We will not forget the things we are officially called on to remember today -- how the hijacked jets demolished the landmark towers that had seemed permanent, the helpless people plunging to their deaths before our eyes, the young children whose parents disappeared forever. You remember. We all remember, anniversary or not.
It's what happened after that day that we need to recall with import, how we used 9/11 as a jumping off point to one of the most wasteful, pointless and destructive dozen years in American history, embarking on foreign military misadventures abroad while shredding civil liberties at home -- all in the name of strengthening the very national security we undermined.
On 9/11, we rightfully honor the dead and recall our anguish, but we ought not squander these sentiments on mere ritual. We ought to remember so we avoid future such tragedies. We need to reflect on how the best impulses of our American identity -- our compassion, our courage, our willingness to marshal resources in pursuit of a cause -- too easily lead us astray, awakening our basest qualities: a tendency to respond to threats by taking refuge in decisive action absent an enlightened plan; a willingness to embrace excessive force when we feel wronged.
We need this sort of reflection just as much as we need the memorials to the people we lost on 9/11, because the world has only grown more perilous and complex since 2001. Our national challenges have only deepened. The ill consequences of using injustice as justification for wrong-headed policies have only expanded. We face a nuclear North Korea and an Iranian regime pursuing that capability, the ever-festering problem of Israel and Palestine, a globe full of millions of young people unable to find adequate jobs, a rivalry with a rising China, and a worldwide crisis of climate change that threatens no end of conflicts over resources such as energy and water.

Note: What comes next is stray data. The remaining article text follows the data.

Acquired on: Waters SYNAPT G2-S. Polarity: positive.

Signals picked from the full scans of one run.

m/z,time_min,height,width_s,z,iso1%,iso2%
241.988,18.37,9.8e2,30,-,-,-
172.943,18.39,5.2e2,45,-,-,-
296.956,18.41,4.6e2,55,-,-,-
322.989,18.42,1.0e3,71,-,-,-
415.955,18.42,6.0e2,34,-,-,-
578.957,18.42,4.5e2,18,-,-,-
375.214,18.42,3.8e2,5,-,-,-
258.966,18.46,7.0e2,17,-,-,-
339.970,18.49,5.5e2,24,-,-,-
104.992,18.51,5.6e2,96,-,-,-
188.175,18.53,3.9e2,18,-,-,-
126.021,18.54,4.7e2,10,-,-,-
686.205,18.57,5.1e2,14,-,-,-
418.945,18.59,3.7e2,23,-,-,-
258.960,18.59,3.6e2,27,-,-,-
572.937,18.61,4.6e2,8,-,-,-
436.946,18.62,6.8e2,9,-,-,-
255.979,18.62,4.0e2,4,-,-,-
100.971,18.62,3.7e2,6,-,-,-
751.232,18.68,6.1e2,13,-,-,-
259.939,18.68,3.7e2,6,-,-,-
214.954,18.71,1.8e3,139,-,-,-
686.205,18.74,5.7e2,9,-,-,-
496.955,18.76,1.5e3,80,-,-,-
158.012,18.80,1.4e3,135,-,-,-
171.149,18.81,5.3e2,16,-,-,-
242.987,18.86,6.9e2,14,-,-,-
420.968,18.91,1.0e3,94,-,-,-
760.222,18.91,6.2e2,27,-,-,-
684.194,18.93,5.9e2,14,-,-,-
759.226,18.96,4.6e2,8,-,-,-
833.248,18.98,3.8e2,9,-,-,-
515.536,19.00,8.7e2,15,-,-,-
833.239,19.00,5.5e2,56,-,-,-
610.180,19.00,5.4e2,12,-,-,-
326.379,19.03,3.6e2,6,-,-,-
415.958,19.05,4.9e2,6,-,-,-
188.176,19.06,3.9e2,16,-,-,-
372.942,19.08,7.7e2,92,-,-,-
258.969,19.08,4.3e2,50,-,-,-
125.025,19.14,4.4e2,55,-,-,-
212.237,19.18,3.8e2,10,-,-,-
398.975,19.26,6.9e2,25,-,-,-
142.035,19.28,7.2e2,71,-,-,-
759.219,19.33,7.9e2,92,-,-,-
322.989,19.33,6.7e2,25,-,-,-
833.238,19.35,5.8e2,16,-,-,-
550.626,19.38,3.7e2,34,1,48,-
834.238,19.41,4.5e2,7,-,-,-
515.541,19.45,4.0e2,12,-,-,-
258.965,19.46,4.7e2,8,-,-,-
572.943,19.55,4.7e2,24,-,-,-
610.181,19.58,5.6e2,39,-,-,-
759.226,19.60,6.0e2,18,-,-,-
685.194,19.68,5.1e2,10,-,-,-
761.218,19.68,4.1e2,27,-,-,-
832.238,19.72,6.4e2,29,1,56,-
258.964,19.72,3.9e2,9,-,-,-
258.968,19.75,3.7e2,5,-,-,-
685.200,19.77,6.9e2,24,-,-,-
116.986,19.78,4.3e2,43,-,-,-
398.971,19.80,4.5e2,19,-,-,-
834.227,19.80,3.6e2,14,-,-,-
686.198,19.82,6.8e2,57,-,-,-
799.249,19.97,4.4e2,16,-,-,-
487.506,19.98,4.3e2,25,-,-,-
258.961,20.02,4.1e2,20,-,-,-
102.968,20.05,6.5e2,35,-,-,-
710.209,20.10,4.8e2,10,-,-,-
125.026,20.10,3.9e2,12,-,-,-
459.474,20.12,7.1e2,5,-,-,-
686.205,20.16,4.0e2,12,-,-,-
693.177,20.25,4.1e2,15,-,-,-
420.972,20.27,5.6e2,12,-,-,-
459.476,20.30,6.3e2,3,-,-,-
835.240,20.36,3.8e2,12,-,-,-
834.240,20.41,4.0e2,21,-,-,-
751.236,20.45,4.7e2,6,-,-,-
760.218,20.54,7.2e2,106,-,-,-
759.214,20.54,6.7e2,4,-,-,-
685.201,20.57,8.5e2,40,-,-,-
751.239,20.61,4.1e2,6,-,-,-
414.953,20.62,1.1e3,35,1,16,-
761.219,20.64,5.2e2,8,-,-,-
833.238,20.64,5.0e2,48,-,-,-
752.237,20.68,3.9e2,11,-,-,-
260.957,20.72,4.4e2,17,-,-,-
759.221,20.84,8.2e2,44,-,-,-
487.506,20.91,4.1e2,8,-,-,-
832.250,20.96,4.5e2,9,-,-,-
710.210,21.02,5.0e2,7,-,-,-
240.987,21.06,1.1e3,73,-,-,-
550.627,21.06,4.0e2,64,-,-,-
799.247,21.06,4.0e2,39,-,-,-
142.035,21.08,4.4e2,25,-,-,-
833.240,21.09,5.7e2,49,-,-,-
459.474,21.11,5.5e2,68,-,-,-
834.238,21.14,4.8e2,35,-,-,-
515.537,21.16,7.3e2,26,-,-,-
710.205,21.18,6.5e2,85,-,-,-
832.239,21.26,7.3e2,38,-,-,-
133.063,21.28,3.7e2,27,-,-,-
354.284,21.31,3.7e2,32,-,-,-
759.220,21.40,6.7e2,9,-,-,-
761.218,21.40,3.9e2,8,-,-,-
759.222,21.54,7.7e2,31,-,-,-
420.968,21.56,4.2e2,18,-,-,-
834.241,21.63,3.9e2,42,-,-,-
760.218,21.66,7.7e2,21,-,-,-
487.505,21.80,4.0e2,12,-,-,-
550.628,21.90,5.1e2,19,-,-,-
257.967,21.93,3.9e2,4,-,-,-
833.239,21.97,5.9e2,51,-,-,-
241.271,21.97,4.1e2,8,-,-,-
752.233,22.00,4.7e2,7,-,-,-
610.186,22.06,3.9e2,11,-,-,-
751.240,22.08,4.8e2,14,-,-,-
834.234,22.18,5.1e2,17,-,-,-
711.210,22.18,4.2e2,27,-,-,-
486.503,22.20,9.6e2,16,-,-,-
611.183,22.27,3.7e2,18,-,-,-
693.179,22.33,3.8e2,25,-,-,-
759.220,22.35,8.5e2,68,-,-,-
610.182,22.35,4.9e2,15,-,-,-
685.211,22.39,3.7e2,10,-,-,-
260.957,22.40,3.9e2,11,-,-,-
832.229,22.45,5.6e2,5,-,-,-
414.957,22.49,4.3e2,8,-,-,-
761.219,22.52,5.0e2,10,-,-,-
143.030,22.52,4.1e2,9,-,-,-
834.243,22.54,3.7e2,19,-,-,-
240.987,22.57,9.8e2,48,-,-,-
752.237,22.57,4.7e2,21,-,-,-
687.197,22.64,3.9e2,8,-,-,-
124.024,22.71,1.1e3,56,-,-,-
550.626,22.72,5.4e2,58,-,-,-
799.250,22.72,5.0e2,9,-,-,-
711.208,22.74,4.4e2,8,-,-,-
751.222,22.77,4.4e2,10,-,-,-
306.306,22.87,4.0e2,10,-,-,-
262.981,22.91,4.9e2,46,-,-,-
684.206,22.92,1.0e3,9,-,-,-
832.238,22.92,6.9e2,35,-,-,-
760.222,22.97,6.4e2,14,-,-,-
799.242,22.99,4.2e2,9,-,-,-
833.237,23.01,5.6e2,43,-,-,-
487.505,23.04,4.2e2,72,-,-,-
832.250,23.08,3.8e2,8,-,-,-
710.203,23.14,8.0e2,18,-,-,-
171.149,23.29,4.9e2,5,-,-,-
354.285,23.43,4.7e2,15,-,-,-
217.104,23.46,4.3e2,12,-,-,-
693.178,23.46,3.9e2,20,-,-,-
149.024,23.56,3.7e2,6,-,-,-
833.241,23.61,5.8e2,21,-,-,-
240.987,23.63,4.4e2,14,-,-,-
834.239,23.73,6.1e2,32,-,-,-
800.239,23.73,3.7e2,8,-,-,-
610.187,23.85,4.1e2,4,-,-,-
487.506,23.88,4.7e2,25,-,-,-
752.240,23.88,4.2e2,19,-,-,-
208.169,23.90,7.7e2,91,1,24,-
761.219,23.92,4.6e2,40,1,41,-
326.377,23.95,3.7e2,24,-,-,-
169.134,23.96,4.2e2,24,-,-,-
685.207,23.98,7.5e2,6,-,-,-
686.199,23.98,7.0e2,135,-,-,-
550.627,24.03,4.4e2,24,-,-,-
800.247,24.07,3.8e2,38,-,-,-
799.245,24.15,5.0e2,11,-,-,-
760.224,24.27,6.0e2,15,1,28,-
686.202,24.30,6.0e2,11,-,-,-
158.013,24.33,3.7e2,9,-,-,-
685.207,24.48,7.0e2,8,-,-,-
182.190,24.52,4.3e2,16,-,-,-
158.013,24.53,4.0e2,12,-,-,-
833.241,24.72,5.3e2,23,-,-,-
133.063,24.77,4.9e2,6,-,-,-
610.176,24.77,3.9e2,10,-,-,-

And now we are listening to our president make appeals to national security and the imperative to punish a brutal dictator -- this time in Syria -- without explaining how a military response will make anyone anywhere safer. We are again asked to sign off on wielding our might as a virtue without being told how that wielding will inoculate us against risk.
Twelve years ago today, the United States suffered an unequivocally evil blow. And after 9/11, we took the terrorist bait and chased the sources of that evil to places of our own undoing. We delivered ourselves into ill-conceived, poorly executed wars in Afghanistan and Iraq, costing us many more lives than we lost in the strikes on the World Trade Center and the Pentagon while endowing terrorists with the gift of potent recruitment propaganda.
After 9/11, we embraced torture as a means of combating the malevolent forces that threaten our security, discarding a fundament of our national character and amplifying the dangers confronting us.
We packed prisoners into cells at Guantanamo and eviscerated the very constitutional norms that make this a country worth preserving. We unleashed drone strikes on enemy encampments, subjecting innocents to terror and further undermining our claims to moral superiority.
We reacted to this mortal blow on our people by squandering years and treasure that might have been applied to bettering American cities, schools and employment prospects, and we did so without undercutting the threats against us.
This is indeed a day to celebrate the people who did not deserve to die on 9/11, to mourn their deaths and remind ourselves of the nefarious forces that still threaten us. But it is also a day to recognize that the way in which we respond to threats constitutes one the gravest perils to our national security.